When someone can read your medical records, is that “social networking”?

I have a fairly geeky abstract question about one aspect of the e-patient world. It’s not pivotal for issues of empowerment, access to care, etc, but as my friends and I keep learning about participatory medicine, the topic of social networking keeps coming up. And the topic came up on another blog last week, in a way that puzzled me.

If you’re not interested in geekier abstractions, have a nice day and I’ll see you next time. :–)

On Thursday, Beth Israel Deaconess CIO John Halamka’s Cool Technology of the Week feature spotlighted an announcement by Google Health: they’ve added the ability to share access to your Google Health data, so you can invite others to look at your data.

Halamka calls this “social networking.” (Note: Google’s announcement didn’t say that, John did.) This struck me as odd: to me social networking is all about the *new connections* you make, as you connect with new people you probably never would have met, people forward links to each other, etc. And I sure hope my medical data wouldn’t spread that way!

So I commented and tweeted about that, and a most people agreed. But in a backroom exchange here on e-patients.net, John Grohol disagreed:

Most definitions of social networking I’ve seen may imply propagation, but do not explicitly require it. By sharing information with a specific network of a dozen individuals, you are already propegating that information from your personal file, to the files of a dozen others. If it goes no further than that, that’s still social networking.

As the founder of the highly successful PsychCentral, John knows a thing or two about what makes a difference in social networking. But I still don’t see it his way. :–) You?

Some soup starter for you: Google results for define: social networking.

Print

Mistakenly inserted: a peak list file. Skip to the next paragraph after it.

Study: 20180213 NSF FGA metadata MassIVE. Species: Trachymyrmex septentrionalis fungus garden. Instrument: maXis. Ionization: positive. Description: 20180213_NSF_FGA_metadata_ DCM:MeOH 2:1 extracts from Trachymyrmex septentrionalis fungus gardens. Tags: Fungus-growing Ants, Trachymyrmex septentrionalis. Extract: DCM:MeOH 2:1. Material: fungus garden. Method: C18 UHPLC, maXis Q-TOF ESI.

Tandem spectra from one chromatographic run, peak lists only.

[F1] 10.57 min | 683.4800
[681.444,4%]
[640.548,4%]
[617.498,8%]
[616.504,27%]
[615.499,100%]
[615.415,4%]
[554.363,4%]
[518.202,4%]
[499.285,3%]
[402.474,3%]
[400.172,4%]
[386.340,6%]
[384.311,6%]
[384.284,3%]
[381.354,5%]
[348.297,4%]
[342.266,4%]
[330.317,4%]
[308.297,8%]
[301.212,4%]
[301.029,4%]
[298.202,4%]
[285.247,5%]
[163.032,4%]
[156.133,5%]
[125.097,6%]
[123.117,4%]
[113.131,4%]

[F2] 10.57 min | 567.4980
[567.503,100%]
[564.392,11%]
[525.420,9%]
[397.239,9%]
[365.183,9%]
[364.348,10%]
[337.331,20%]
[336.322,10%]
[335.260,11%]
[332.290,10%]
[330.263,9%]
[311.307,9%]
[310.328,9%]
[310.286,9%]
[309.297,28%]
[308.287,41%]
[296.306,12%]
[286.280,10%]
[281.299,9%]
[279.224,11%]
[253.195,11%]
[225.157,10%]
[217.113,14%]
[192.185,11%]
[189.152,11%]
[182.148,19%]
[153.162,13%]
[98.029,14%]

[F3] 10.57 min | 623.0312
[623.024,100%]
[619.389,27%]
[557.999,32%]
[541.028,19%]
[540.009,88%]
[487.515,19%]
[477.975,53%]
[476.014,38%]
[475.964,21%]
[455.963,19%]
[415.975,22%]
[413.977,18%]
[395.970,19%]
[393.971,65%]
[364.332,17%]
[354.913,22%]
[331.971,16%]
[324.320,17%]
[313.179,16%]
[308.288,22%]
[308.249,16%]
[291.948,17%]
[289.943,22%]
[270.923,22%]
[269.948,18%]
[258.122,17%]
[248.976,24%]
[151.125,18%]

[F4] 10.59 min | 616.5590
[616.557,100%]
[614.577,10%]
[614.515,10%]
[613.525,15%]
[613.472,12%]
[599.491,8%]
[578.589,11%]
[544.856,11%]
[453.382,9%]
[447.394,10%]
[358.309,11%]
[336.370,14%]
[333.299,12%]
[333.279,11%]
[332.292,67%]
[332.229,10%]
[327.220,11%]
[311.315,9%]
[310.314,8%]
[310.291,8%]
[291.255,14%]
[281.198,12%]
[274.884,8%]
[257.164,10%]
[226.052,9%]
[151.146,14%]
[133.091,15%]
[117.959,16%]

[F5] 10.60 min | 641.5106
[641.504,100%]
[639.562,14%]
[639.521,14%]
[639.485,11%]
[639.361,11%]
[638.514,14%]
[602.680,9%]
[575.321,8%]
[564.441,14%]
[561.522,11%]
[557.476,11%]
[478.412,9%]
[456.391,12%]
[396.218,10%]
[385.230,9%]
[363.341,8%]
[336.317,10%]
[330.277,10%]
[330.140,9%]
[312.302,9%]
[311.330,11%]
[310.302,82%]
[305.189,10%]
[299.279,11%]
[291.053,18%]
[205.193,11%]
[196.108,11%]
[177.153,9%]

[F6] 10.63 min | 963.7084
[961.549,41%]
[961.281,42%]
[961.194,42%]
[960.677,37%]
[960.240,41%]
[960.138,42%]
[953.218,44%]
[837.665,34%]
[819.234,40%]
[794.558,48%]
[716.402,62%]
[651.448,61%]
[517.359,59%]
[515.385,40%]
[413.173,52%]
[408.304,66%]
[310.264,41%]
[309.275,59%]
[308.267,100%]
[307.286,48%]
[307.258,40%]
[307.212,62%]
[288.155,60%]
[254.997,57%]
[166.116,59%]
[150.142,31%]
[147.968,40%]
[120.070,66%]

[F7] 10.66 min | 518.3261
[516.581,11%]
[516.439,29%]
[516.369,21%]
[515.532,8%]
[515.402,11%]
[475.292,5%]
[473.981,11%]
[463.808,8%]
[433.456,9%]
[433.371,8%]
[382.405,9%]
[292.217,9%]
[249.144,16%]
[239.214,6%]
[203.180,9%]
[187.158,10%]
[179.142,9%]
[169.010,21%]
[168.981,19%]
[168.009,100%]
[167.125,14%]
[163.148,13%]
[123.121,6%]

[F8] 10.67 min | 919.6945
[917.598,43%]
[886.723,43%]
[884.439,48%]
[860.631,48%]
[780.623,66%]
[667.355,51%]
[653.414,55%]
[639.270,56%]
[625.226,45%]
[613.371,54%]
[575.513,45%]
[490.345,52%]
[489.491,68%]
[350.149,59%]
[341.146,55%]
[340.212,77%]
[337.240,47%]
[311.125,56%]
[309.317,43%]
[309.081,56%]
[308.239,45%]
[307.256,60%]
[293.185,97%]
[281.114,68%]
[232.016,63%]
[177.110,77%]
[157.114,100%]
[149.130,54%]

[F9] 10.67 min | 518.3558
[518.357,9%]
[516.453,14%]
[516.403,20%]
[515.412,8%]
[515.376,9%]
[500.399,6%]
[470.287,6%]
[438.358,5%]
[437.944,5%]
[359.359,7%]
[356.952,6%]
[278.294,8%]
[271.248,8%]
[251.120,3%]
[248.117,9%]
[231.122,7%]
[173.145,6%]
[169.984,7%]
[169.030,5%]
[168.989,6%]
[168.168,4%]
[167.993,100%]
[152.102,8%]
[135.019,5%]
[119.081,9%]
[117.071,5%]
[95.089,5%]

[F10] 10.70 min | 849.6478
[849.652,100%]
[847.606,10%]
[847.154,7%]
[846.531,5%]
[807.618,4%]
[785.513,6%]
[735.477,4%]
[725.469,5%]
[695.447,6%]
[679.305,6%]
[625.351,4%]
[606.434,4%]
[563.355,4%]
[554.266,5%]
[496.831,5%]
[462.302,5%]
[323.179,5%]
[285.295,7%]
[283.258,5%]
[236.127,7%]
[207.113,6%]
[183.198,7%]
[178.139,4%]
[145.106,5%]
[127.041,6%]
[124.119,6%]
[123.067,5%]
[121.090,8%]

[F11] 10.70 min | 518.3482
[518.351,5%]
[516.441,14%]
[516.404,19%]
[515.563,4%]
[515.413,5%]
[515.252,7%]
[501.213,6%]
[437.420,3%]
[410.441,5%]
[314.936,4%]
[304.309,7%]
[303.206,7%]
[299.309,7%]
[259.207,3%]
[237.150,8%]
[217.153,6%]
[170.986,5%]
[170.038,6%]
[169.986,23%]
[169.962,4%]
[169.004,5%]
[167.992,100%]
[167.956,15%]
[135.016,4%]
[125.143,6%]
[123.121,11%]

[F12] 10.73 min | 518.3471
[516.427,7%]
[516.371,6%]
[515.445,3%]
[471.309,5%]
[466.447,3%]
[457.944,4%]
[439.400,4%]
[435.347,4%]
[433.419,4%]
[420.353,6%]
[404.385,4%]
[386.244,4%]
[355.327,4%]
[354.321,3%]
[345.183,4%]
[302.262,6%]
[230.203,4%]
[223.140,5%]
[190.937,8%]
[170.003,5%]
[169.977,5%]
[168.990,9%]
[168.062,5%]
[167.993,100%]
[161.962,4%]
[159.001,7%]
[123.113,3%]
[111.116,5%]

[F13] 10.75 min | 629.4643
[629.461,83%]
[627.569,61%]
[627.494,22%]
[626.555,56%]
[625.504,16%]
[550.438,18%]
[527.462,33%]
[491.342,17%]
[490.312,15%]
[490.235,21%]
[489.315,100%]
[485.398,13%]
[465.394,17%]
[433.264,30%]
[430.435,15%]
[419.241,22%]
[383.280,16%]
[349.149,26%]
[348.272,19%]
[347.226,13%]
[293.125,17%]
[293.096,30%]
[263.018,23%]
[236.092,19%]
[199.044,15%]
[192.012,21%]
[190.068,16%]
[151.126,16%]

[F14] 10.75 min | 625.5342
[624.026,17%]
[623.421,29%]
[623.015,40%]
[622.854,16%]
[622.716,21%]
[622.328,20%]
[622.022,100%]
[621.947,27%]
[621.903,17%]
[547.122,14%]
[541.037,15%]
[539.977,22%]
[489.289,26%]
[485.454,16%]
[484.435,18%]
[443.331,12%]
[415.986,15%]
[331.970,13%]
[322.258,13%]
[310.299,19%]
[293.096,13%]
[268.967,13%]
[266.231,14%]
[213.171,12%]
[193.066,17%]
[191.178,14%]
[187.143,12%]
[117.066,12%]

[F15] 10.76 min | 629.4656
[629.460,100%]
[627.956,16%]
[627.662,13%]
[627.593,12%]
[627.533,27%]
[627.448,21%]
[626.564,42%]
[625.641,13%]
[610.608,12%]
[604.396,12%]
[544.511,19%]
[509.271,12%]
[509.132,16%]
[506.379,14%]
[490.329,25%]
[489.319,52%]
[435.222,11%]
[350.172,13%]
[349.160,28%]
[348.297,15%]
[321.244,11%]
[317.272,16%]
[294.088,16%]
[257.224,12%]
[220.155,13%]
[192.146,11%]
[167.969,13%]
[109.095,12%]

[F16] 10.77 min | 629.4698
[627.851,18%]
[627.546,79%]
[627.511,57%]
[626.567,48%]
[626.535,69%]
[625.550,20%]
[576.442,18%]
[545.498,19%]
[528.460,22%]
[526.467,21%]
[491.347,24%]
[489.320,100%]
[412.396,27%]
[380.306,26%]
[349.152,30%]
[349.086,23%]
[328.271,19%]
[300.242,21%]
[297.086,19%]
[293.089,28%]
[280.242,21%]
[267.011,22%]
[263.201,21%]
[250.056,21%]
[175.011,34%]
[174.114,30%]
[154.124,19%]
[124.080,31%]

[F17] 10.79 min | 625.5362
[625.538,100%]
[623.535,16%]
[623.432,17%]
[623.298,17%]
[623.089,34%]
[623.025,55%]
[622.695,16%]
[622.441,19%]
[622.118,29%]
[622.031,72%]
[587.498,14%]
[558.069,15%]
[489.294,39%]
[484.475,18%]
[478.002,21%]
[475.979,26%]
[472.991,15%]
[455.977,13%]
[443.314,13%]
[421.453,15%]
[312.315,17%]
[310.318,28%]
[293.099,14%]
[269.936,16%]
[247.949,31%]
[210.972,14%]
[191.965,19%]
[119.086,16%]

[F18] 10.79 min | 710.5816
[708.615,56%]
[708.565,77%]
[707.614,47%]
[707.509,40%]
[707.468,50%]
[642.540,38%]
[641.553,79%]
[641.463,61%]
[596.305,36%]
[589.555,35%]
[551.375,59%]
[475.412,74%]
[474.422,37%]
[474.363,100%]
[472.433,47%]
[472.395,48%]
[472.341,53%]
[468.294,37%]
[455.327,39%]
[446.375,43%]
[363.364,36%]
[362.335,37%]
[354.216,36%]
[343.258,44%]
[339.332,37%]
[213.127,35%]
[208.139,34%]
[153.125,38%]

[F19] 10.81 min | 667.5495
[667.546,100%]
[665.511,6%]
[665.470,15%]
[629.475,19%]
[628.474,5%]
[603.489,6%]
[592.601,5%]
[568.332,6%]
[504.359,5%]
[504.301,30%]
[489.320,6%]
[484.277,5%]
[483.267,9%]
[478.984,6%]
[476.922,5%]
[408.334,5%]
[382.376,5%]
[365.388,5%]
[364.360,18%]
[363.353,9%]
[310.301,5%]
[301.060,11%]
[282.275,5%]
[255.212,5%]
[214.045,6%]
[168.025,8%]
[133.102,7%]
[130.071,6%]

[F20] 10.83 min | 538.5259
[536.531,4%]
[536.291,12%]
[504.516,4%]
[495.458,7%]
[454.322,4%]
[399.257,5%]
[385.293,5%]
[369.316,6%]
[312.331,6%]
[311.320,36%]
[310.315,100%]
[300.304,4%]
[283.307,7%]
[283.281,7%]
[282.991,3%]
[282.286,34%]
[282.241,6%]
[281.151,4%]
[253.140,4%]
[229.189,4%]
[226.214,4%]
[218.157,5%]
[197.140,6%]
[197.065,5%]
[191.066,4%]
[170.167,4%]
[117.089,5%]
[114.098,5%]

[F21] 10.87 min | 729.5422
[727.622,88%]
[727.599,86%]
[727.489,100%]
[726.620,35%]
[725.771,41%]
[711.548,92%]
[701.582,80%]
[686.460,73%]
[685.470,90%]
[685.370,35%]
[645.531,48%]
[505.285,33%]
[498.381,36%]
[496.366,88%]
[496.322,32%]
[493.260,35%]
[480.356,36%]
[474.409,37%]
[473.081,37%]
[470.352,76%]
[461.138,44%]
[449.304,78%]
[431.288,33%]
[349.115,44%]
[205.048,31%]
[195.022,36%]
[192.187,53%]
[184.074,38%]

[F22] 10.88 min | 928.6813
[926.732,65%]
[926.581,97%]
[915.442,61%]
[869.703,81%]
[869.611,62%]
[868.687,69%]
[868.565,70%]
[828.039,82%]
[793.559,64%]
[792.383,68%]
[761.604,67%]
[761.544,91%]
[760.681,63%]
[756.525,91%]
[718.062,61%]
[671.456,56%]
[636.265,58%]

Posted in: general | trends & principles

 

 

Comments

5 Responses to “When someone can read your medical records, is that “social networking”?”

  1. Lodewijk Bos says:

    Dave,
    Sorry I missed the tweet discussion…
    Isn’t “social networking” the, partially virtual, equivalent of what the old neighborhood was?
    And I would certainly not want all my neighbors to know all my data….
    At the same time I’m considering putting the history of my illness on my site, which means not only sharing it with my social network, but with the world which is like publishing a book in the non-virtual world.
    Isn’t the big difference that in the “virtual” world the data are not delivered orally or on a paper you can destroy, the data is there to last which is a contradiction in terms….
    Lodewijk

  2. […] keeps coming up. And the topic came up on another blog last week, in a way that puzzled me.” Article e-Patient Dave, e-Patients.net, 8 March […]

  3. ask a nurse says:

    I think everyones medical files should be kept strictly confidential and the only thing that should be made digital in medical records is backup files for each doctors patiient and office. As an acting telephone triage specialist I am furious over this, just another way for people to steal identities, defamation of character, etc, etc

  4. Janeen Smith says:

    The only way I can imagine record sharing could qualify as social networking is if the record sharing were accompanied with a question, like “look at my med list, do you think my symptoms could be from drug interactions?” or “look at my lab results, did you ever have this abnormality and what did it mean for you?” But since Google Health record sharing is “all or none,” that won’t happen much. But I bet Google Health has selective record sharing on the ‘to do’ list.
    And toward the concerns about confidentiality from ‘ask a nurse’. We need to weigh risks and benefits. As an internist and hospitalist, there have been many, many, many times when I could have ordered fewer tests or radiologic studies if I had access to records of tests already done. If you’ve ever tried to get access to records from a closed physician office in the middle of the night, you know what I mean.

  5. Hey Janeen, good to hear from you.

    I have a really strong sense that getting our health records online is going to be messy at first but very productive in the end. And for some reason I have a sense that getting to the productive stage is going to happen like the human genome project: much quicker than people expected.

    I have no facts to back that up, just instinct. I’m probably wrong. :–)

Leave a Reply